Later on in Revelation we learn about the Millenium:

Then I saw thrones, and those seated on them were given authority to judge. I also saw the souls of those who had been beheaded for their testimony to Jesus and for the word of God. They had not worshiped the beast or its image and had not received its mark on their foreheads or their hands. They came to life and reigned with Christ a thousand years. Revelation 20:4

There is great discussion as to whether these particular scenes should be taken literally or symbolically. Either way, this scene points to a great reversal. Justice will come to the oppressor and for the the oppressed. So keep praying and do not lose heart.

Another thought; we may assume this parable is thinking of prayer as a shopping list of wants. However, it is perhaps better to see prayer here as a means of remaining solid in our relationship with Christ in the face of troubles. Prayer is part of what we do to “abide” in Christ which we are instructed by Jesus to do in John 15. It is interesting to note that immediately following the instruction to abide, or “remain” in Him, Jesus goes on to talk about the world hating His disciples. Prayer is an important part of a relationship with Christ and a relationship with Christ is an important part of facing opposition.

This parable of Jesus is not for those who may be tempted to quit praying when their ‘letters to Santa Claus’ are not answered by God. Rather this parable is for God’s children who may be tempted to drop out or sell out under opposition. Hang on, keep praying and do not lose heart. How will your life be an answer to Jesus’ question?

And yet, when the Son of Man comes, will he find faith on earth? Luke 18:8

(All scripture references are taken from the NRSV)

Psalm 100. A Call to All to Give Thanks

Around the table at Thanksgiving many people have a tradition of saying what they are thankful for. I am always thankful that my son, who arrived on a Thanksgiving weekend twelve years ago, arrived safely. Especially so since he arrived at the hospital before the doctor who was on call and methinks sitting down to a Turkey dinner at the time. But while it may be easy coming up with things to be thankful for, how many have really thought about whom they are giving thanks to? The what of Thanksgiving happens naturally. The to whom and why gets a bit muddy for some. It is not muddy for the Psalmist in Psalm 100 who has a clear sense of gratitude; what for, to whom, and why. This will become clear to us as we take a look:

1 Make a joyful noise to the LORD, all the earth.
2 Worship the LORD with gladness;
come into his presence with singing.
3 Know that the LORD is God.
It is he that made us, and we are his;
we are his people, and the sheep of his pasture.
4 Enter his gates with thanksgiving,
and his courts with praise.
Give thanks to him, bless his name.
5 For the LORD is good;
his steadfast love endures forever,
and his faithfulness to all generations. (Psalm 100)

Some things to note about the Psalmist’s call to Thanksgiving:

The call to thanksgiving is a call to know the LORD. 

Make a joyful noise to the LORD, all the earth. (Psalm 100:1 emphasis mine)

The Psalm begins with a call to make a joyful noise, not to just any lord, but the LORD. Many of our translations use LORD all in capitals in place of the actual name of God. There is a long story about this but suffice it to say here that we have a call to give thanks to The One Creator God Who has revealed Himself as recorded in the Bible. Here we have not some nebulous concept of a god that can never be known, but a very specific and personal God who can be known and has made Himself known. The Psalmist is very clear on to whom thanksgiving is due, the One God Who has made Himself known.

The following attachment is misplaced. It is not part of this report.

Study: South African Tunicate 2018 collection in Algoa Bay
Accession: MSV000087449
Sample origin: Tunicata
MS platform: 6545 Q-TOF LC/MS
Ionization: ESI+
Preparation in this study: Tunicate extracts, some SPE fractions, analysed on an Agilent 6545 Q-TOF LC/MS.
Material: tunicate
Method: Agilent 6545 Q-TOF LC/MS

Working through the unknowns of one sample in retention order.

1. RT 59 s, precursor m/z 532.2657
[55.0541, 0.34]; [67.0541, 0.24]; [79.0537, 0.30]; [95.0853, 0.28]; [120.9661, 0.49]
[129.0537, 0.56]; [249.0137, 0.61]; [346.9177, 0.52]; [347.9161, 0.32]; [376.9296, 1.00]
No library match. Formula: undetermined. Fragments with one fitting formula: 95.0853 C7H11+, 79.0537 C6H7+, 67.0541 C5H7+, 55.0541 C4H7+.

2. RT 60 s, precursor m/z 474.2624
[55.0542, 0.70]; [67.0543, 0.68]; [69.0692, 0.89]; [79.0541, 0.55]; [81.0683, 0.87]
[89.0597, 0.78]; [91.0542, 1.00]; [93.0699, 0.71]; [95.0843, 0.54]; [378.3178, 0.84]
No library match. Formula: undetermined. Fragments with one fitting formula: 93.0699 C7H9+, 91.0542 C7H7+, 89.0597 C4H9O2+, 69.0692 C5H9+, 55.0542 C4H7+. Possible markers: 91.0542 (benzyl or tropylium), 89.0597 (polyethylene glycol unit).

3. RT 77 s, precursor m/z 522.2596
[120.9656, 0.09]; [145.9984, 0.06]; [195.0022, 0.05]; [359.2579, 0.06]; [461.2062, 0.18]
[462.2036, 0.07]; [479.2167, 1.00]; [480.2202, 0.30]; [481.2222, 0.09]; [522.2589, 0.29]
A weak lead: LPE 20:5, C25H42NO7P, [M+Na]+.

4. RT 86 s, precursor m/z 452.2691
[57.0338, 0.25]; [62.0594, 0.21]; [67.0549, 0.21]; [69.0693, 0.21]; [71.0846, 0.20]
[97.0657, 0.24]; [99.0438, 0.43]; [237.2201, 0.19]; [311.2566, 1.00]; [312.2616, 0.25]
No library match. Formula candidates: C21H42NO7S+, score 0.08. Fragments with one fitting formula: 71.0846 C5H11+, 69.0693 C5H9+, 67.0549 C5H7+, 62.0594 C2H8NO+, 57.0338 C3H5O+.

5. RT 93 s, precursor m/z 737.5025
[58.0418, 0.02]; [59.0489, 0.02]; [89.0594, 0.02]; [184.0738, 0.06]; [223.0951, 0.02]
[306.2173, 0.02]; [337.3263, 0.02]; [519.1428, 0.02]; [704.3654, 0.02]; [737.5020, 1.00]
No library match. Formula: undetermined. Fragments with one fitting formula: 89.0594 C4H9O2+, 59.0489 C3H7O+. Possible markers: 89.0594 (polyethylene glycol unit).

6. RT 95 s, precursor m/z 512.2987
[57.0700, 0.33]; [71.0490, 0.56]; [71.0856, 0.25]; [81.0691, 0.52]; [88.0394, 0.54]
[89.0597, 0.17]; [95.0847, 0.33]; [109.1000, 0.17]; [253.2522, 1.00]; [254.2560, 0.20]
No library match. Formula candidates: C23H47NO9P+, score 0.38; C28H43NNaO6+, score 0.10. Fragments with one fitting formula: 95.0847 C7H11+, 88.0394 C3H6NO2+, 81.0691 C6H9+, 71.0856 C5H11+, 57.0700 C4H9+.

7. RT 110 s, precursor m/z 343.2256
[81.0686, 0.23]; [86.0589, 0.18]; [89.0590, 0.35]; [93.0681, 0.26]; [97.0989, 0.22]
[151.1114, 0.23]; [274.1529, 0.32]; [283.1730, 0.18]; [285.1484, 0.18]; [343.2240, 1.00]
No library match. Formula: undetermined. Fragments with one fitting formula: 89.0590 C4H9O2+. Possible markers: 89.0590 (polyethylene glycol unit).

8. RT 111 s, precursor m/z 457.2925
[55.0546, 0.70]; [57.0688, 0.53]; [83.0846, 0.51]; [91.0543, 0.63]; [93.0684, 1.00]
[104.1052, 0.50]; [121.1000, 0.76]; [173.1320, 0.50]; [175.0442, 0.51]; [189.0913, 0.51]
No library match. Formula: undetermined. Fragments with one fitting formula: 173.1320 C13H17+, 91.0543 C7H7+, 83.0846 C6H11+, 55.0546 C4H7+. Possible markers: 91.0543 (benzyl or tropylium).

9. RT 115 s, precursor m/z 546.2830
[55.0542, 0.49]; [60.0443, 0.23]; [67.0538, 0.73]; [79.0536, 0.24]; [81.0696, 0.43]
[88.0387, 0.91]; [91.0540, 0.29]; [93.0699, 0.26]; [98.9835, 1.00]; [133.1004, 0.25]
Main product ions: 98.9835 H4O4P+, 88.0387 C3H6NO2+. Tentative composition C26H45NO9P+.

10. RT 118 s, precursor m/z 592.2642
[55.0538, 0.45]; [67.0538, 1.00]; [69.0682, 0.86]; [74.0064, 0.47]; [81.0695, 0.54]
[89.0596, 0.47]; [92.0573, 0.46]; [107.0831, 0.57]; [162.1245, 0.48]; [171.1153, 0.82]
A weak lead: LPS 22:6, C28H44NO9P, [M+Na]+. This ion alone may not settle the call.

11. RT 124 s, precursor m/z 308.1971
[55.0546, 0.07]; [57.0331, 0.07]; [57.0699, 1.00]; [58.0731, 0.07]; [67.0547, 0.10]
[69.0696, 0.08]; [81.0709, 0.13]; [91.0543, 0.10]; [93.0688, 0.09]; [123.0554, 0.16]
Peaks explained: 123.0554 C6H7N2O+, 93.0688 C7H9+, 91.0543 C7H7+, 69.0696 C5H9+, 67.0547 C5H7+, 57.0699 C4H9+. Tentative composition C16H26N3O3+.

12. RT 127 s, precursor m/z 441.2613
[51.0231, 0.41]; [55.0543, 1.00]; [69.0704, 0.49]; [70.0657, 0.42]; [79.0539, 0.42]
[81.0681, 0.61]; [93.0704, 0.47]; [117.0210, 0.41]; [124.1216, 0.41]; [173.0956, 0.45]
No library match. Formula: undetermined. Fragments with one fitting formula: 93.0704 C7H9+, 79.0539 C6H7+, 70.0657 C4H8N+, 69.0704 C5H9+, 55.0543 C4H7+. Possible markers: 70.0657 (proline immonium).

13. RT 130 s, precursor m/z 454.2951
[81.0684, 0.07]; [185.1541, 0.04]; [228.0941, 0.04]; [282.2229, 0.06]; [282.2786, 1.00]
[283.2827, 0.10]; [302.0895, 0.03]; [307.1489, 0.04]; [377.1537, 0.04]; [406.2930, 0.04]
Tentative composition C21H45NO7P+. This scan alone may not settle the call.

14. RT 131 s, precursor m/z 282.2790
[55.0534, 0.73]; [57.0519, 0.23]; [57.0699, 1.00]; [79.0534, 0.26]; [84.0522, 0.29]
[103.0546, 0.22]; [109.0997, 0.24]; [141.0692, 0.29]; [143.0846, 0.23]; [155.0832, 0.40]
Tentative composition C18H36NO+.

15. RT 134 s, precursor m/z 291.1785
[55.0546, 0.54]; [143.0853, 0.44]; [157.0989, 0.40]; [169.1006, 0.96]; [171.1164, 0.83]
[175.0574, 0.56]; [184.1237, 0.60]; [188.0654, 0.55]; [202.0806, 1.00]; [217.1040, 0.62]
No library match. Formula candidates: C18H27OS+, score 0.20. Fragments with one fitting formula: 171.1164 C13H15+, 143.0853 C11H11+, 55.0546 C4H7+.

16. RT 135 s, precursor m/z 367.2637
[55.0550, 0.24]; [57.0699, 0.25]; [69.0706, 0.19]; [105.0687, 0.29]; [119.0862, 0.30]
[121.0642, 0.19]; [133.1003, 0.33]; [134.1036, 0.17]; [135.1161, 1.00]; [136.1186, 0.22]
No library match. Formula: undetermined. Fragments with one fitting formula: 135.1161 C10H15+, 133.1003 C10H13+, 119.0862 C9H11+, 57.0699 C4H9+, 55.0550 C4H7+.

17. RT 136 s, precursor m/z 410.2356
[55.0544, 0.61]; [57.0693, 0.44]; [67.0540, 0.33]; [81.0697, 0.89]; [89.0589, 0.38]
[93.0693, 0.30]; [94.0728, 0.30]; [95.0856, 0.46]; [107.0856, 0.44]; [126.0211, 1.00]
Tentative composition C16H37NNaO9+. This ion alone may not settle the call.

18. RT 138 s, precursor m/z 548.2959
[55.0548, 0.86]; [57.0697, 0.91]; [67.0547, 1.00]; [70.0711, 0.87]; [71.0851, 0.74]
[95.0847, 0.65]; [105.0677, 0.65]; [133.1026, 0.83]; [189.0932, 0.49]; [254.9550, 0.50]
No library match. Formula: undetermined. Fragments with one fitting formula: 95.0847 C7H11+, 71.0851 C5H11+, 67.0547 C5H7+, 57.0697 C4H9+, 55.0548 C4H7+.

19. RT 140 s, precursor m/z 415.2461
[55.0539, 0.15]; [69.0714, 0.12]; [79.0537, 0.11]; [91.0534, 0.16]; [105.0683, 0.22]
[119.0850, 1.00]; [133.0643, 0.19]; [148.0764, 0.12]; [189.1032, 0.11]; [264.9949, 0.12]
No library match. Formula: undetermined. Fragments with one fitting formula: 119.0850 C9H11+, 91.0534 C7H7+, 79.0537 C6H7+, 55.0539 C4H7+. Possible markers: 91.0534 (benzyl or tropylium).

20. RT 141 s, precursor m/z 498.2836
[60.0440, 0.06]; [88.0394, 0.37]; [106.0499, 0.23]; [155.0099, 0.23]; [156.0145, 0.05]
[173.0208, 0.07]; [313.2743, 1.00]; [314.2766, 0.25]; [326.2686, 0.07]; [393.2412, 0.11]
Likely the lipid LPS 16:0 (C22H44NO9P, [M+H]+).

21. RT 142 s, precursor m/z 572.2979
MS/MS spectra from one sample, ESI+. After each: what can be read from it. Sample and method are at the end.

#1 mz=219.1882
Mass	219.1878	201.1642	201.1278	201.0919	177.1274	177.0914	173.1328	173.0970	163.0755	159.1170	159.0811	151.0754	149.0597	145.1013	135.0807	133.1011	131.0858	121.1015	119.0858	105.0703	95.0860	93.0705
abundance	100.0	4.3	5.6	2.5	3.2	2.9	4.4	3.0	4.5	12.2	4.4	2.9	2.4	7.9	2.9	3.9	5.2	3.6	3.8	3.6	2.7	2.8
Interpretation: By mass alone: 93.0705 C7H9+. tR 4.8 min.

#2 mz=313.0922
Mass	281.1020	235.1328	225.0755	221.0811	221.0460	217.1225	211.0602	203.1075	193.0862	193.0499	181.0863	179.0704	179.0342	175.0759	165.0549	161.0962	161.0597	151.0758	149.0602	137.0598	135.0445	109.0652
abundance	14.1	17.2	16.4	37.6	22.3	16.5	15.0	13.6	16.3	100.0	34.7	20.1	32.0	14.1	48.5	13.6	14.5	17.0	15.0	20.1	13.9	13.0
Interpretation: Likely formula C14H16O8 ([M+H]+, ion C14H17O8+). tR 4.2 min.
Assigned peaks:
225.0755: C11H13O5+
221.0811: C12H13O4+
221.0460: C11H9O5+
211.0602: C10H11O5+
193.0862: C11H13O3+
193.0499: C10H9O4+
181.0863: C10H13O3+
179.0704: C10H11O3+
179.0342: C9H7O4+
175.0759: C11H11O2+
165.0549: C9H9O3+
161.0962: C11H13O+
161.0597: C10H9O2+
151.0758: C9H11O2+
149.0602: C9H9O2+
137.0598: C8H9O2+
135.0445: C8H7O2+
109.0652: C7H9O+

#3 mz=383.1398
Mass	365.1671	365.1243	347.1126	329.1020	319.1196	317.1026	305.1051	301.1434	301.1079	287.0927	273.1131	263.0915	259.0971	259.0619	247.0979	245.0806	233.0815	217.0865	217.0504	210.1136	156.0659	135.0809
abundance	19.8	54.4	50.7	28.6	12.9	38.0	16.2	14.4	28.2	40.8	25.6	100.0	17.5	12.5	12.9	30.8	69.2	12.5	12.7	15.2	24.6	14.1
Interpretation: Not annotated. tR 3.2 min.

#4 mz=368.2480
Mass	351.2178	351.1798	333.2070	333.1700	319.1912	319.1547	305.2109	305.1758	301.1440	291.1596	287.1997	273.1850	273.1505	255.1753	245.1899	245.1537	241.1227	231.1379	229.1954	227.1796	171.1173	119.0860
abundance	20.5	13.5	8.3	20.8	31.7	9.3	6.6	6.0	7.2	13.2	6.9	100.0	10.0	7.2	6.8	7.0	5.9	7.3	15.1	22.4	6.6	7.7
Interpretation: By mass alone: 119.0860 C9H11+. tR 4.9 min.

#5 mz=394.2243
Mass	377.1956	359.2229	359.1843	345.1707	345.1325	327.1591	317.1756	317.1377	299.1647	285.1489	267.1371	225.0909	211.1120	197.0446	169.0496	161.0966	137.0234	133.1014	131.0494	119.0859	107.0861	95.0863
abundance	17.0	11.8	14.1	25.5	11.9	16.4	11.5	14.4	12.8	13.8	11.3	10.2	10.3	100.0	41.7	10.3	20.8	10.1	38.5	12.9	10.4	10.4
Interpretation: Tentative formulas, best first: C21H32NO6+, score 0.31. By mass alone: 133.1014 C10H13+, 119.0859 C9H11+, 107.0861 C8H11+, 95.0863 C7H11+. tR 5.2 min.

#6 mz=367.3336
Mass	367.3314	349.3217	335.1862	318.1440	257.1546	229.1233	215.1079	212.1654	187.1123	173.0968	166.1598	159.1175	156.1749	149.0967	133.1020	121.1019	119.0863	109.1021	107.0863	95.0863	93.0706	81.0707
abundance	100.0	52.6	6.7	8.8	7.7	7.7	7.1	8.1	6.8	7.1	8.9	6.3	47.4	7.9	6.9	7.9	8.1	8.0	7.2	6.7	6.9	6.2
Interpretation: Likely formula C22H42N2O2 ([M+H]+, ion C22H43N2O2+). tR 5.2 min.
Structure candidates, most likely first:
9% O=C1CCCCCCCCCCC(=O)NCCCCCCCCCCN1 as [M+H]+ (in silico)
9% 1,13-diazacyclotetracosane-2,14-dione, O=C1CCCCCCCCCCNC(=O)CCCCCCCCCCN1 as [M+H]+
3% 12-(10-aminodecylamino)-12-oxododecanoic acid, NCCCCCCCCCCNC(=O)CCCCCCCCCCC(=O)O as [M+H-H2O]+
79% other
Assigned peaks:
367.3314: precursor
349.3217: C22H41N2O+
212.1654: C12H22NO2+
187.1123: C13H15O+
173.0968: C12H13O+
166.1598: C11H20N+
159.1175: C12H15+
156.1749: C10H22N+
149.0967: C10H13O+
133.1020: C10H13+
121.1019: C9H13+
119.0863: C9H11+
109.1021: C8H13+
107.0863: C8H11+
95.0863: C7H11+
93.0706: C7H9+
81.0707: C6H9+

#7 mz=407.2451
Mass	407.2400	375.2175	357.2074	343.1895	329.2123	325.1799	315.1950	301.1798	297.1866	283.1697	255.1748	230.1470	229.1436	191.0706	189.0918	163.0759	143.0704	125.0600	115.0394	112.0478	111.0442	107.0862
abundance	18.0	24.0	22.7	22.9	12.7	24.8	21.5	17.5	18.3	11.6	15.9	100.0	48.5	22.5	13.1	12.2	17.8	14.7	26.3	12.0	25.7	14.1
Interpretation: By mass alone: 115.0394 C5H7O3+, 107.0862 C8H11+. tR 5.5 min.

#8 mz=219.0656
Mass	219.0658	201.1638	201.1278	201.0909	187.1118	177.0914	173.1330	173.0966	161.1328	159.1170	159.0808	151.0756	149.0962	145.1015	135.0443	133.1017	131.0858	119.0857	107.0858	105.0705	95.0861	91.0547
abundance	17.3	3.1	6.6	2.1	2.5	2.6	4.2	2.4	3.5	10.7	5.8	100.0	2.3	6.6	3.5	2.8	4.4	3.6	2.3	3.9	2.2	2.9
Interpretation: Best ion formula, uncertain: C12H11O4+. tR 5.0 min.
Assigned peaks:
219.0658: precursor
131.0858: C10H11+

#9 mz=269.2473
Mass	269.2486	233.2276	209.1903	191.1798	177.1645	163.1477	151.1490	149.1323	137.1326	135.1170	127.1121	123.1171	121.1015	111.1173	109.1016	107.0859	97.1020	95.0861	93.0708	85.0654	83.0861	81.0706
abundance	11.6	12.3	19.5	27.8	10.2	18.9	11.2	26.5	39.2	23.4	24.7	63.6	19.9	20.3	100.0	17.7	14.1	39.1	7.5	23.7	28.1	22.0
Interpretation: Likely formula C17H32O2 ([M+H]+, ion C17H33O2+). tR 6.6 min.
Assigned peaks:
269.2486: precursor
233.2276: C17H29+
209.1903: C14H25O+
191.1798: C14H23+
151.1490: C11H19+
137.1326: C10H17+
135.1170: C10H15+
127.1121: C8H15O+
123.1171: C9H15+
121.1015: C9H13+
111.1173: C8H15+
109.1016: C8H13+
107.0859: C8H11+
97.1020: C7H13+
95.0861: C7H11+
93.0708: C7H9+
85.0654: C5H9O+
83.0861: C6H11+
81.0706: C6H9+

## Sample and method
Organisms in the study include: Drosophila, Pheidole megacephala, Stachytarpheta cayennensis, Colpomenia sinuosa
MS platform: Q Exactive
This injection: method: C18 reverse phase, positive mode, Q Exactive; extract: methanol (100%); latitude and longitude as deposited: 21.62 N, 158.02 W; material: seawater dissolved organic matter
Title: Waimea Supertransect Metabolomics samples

Further, the Psalmist is clear on some specifics that we can know about the LORD:

Know that the LORD is God.
It is he that made us, and we are his;
we are his people, and the sheep of his pasture. (Psalms 100:3)

For the LORD is good;
his steadfast love endures forever,
and his faithfulness to all generations. (Psalms 100:5)

The call to thanksgiving is a call to experience joy in the LORD.

1 Make a joyful noise to the LORD, all the earth.
2 Worship the LORD with gladness;
come into his presence with singing. (Psalms 100:1-2 emphasis mine)

These should not be taken as commands so much as an affirmation of what comes naturally. People naturally respond to really good news with joy, noise, and singing. Even those who cannot carry a tune cannot contain their enthusiasm. When we know the LORD properly, we will understand that the opportunity of being in relationship with Him is a fantastic opportunity. We will understand how amazing a thing it is to enjoy God’s presence. A church I once pastored could joyfully claim that a former Prime Minister of our nation was once a regular attender. Yet that fact pales in comparison to having the King of Glory in attendance. If there is joy lacking in the church services across our nation, perhaps it has less to do with getting a handle on worship style and more to do with getting a handle on how utterly fantastic a thing it is to be in the presence of the LORD.

Since I brought up worship style let us recognize too, that the call to thanksgiving is a call to experience joy in the Lord rather than a call to enjoy ourselves. When we put the emphasis of church worship on making sure people enjoy themselves, we begin to emphasize perfection in performance. If the church I pastor suddenly put an emphasis on excellence in performance I would soon find myself out of work. When worship is more about joy in the Lord than enjoyment of oneself, our experience of worship will be decided long before the church service begins.